One way Up Front chooses to mark the destruction of the Temples is to update readers on the increasingly inevitable destruction of a local one. After The Journal reported last year on efforts to save Boyle Heights' historic and once-magnificent Breed Street Shul, the Los Angeles Times ran a similar article. A public outcry followed both articles, and the Los Angeles City Council, prompted by the Southern California Jewish Historical Society, enacted a measure to surround the shul with a high fence to keep out the vandals, crack addicts and prostitutes who called it home.

Meanwhile, the parties contesting the future of the shul -- the SCJHS, on one side, and Rabbi Mordechai Ganzweig, who claims title to the property, on the other -- convened at the behest of an interested community member in an attempt to reach an agreement.

According to a source present at the negotiations -- which nearly broke apart in acrimonious debate -- the SCJHS agreed to buy the property from the rabbi for a price that the organization would determine. The purchase funds would be put into escrow and distributed to a charity chosen by the widow of Osher Zilberstein, the synagogue's longtime former rabbi. The SCJHS, in return, signed a covenantal agreement with Ganzweig that the structure would never be used for any religious services other than Jewish. Sources estimate a possible purchase price at around $100,000.

For a while, everybody seemed happy.

But that was August 1996. One year later, the SCJHS has yet to make a firm offer to Ganzweig. One source told Up Front that the historical society is looking into the possibility that the rabbi cannot sell what he doesn't legally own. Ganzweig's lawyer claimed during the negotiations that he can produce a clear and unencumbered title to the property. The parties have not been in contact, and none were available for comment as The Journal went to press.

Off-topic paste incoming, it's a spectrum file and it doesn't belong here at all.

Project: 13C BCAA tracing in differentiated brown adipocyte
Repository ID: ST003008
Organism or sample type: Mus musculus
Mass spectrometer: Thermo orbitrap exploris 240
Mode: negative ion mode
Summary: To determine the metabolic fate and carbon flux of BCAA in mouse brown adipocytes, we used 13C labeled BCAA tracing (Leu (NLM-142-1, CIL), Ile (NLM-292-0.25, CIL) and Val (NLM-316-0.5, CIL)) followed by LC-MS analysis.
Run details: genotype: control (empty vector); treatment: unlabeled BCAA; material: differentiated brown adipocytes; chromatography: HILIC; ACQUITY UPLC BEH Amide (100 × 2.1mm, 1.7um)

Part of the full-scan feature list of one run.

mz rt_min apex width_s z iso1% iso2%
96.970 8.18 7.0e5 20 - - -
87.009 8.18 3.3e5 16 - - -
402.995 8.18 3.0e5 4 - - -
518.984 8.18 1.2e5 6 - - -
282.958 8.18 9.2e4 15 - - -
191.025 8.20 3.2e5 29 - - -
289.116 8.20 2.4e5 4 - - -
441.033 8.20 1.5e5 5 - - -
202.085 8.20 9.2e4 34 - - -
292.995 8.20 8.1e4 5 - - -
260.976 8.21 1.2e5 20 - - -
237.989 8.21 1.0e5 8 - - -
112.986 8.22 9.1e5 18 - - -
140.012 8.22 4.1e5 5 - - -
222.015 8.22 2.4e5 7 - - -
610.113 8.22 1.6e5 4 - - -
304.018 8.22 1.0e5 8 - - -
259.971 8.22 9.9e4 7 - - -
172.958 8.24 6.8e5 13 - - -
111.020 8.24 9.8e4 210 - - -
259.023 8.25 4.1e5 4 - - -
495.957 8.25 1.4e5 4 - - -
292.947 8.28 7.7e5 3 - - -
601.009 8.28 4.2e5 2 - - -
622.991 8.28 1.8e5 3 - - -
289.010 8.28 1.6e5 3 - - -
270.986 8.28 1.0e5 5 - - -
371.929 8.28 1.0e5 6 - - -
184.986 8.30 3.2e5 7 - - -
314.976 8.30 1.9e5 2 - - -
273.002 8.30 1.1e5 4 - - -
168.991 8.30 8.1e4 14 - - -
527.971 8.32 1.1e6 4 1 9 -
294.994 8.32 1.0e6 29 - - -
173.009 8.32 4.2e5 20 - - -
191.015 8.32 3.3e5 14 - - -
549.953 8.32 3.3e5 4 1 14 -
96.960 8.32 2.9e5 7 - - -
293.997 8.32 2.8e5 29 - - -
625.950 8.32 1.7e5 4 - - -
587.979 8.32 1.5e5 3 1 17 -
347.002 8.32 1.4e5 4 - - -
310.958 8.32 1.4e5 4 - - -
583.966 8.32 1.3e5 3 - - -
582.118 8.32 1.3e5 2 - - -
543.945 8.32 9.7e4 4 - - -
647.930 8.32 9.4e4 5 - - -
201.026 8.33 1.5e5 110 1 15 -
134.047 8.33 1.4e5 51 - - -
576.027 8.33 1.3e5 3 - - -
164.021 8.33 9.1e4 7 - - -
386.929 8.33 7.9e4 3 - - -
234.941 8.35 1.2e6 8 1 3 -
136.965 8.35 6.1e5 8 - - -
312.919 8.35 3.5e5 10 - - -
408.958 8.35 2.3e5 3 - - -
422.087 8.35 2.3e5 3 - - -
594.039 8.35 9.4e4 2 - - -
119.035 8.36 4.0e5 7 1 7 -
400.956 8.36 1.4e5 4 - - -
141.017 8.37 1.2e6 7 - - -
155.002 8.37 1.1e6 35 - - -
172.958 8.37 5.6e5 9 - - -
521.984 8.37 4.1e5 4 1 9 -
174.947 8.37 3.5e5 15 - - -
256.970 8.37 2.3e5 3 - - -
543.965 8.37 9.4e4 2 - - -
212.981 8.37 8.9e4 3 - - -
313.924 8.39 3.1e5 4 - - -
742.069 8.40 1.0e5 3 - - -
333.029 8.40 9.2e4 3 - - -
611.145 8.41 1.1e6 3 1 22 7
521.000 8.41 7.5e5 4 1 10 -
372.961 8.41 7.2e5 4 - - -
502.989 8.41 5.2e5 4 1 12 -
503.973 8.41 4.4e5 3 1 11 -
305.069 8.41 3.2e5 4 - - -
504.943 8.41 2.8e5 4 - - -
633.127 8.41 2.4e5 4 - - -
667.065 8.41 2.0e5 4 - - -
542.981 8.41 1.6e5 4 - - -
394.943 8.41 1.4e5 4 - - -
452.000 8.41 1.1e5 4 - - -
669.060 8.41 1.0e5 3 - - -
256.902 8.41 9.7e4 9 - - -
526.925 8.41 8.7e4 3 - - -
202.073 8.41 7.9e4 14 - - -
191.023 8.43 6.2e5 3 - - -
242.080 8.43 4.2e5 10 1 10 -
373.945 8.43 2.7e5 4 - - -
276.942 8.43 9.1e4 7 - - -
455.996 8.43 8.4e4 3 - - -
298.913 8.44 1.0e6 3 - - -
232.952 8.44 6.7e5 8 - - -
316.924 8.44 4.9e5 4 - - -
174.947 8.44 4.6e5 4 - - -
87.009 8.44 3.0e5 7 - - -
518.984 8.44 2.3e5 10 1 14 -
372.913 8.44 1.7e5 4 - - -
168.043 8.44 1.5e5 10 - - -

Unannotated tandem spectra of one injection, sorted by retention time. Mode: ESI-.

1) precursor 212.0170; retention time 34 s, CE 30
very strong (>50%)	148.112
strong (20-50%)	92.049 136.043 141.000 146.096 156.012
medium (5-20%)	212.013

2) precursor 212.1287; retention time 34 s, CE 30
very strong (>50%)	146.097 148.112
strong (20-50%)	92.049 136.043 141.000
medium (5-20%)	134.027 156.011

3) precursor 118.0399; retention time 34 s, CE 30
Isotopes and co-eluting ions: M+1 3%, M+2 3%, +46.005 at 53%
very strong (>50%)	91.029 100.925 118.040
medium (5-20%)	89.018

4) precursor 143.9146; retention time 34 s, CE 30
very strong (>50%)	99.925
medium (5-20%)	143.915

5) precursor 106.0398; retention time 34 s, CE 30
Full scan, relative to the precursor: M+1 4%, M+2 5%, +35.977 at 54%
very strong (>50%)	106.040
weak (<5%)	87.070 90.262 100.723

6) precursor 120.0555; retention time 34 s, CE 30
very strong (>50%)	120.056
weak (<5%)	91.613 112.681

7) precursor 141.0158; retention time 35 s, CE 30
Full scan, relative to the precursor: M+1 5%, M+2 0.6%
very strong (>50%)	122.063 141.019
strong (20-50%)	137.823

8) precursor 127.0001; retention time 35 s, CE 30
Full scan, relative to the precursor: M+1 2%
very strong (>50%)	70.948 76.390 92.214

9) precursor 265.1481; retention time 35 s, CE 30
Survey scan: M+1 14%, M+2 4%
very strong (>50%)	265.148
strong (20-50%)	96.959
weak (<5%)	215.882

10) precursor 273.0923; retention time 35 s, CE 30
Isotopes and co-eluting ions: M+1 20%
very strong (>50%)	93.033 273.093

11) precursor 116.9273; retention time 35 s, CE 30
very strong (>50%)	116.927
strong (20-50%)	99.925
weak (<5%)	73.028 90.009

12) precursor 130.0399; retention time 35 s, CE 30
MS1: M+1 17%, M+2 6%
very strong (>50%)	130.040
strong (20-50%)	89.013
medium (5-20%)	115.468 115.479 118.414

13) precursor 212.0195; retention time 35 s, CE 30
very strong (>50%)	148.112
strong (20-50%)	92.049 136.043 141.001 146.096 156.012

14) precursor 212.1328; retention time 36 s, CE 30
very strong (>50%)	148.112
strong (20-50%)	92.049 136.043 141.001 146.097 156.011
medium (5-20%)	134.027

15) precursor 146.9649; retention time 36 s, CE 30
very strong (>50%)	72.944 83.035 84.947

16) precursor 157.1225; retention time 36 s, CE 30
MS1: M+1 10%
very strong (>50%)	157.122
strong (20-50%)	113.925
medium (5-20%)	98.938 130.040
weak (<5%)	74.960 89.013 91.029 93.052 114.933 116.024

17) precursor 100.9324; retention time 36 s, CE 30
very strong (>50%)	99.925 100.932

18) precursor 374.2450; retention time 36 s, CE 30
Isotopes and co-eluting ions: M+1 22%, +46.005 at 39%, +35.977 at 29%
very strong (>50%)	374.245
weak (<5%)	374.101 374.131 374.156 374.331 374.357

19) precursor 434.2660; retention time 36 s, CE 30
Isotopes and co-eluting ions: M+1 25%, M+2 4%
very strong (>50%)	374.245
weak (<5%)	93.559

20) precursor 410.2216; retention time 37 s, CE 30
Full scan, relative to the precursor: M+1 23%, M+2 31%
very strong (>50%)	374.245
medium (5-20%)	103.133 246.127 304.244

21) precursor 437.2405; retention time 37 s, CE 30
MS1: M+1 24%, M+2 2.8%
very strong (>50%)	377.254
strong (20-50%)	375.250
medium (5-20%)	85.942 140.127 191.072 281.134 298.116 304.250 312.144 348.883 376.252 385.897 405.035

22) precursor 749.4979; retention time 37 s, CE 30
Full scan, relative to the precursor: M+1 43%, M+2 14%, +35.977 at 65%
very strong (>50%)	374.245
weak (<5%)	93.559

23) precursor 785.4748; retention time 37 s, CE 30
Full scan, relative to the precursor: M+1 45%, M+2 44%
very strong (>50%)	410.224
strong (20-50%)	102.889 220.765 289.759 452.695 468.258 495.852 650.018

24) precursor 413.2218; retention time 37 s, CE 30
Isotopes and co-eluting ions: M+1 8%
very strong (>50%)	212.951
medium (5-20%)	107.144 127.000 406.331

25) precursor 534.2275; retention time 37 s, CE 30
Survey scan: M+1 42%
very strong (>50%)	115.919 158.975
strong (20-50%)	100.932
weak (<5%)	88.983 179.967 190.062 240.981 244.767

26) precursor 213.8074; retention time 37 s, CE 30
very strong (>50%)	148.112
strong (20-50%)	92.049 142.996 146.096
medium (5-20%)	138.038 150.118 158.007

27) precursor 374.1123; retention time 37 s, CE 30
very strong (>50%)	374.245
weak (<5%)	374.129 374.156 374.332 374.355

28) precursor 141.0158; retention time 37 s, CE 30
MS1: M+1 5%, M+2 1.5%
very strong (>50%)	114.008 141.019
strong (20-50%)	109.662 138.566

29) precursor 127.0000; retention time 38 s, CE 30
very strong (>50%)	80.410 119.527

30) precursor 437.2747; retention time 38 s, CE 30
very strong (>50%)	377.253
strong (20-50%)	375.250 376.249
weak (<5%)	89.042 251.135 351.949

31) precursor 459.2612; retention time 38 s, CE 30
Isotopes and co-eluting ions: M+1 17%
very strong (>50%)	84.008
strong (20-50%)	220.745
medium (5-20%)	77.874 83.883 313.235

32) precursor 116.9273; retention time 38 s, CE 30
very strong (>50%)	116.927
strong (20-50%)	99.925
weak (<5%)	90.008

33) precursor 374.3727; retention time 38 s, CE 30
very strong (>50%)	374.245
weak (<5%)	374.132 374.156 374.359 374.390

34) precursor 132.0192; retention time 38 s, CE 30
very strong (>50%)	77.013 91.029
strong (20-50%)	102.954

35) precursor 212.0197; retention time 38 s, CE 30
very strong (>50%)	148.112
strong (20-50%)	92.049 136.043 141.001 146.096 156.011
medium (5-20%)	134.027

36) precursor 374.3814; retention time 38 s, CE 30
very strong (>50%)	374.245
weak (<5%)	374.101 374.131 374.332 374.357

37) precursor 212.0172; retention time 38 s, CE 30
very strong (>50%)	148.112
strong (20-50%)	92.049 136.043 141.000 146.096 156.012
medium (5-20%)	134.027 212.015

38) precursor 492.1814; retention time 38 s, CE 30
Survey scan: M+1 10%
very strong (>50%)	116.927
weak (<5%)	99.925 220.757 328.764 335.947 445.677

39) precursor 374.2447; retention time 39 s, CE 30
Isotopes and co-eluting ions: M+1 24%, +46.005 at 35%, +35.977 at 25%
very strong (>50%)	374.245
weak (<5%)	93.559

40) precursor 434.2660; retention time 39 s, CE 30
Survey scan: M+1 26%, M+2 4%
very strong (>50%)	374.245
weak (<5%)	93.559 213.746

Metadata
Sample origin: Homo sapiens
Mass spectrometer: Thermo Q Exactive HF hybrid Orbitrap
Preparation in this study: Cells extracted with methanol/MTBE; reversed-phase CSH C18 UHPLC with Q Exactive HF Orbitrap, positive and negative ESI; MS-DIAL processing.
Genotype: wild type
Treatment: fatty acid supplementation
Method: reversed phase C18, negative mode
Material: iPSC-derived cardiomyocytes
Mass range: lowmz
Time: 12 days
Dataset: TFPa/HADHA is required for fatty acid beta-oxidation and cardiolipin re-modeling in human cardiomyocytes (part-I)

In the meantime, the stately old shul off Cesar Chavez Boulevard -- one of the last remaining monuments to that era of Los Angeles Jewish history -- continues to decay.

"Tear it down; make it into a social center or a museum -- I don't care what they do with it," said one of the participants in last year's meeting. "Whatever they decide, they should have done it already."


Music, Solemn and Otherwise

To bring you into that Tisha B'Av mood -- and to lift you out of it -- we can recommend a newly released album available on CD or cassette. In "The Covenant," keyboardist/producer/arranger Wally Brill combines original recordings of the great cantors of the 1920s, 1930s and 1940s, lifted from original 78-rpm recordings, with creative vocalizations and new instrumentation. The technique is called sampling, and if it has worked for a generation of great rap artists, why not for a past generation of great cantors.

And it does work. Take the first track, "Kiddush L'Shabbat." As Cantor Ben Zion Kapov-Kagen sings the traditional blessing over the wine, Ari Langer weaves his lyrical violin work around the cantor's voice. The same magic is worked in "Rtzeh," featuring a chilling recording by Cantor Gershon Sirota. And in "A Typical Day," Brill mixes the descriptions of life in Auschwitz by survivor Helen Lazar with a stunning liturgy sung by Cantor Samuel Malavsky.

Using instruments ranging from the Indian tabla to the Australian didgeridoo, Brill has managed to enrich, not cheapen, these great cantorial recordings. We'll be listening to it long after this Tisha B'Av, and the next. "The Covenant" is available at most record stores.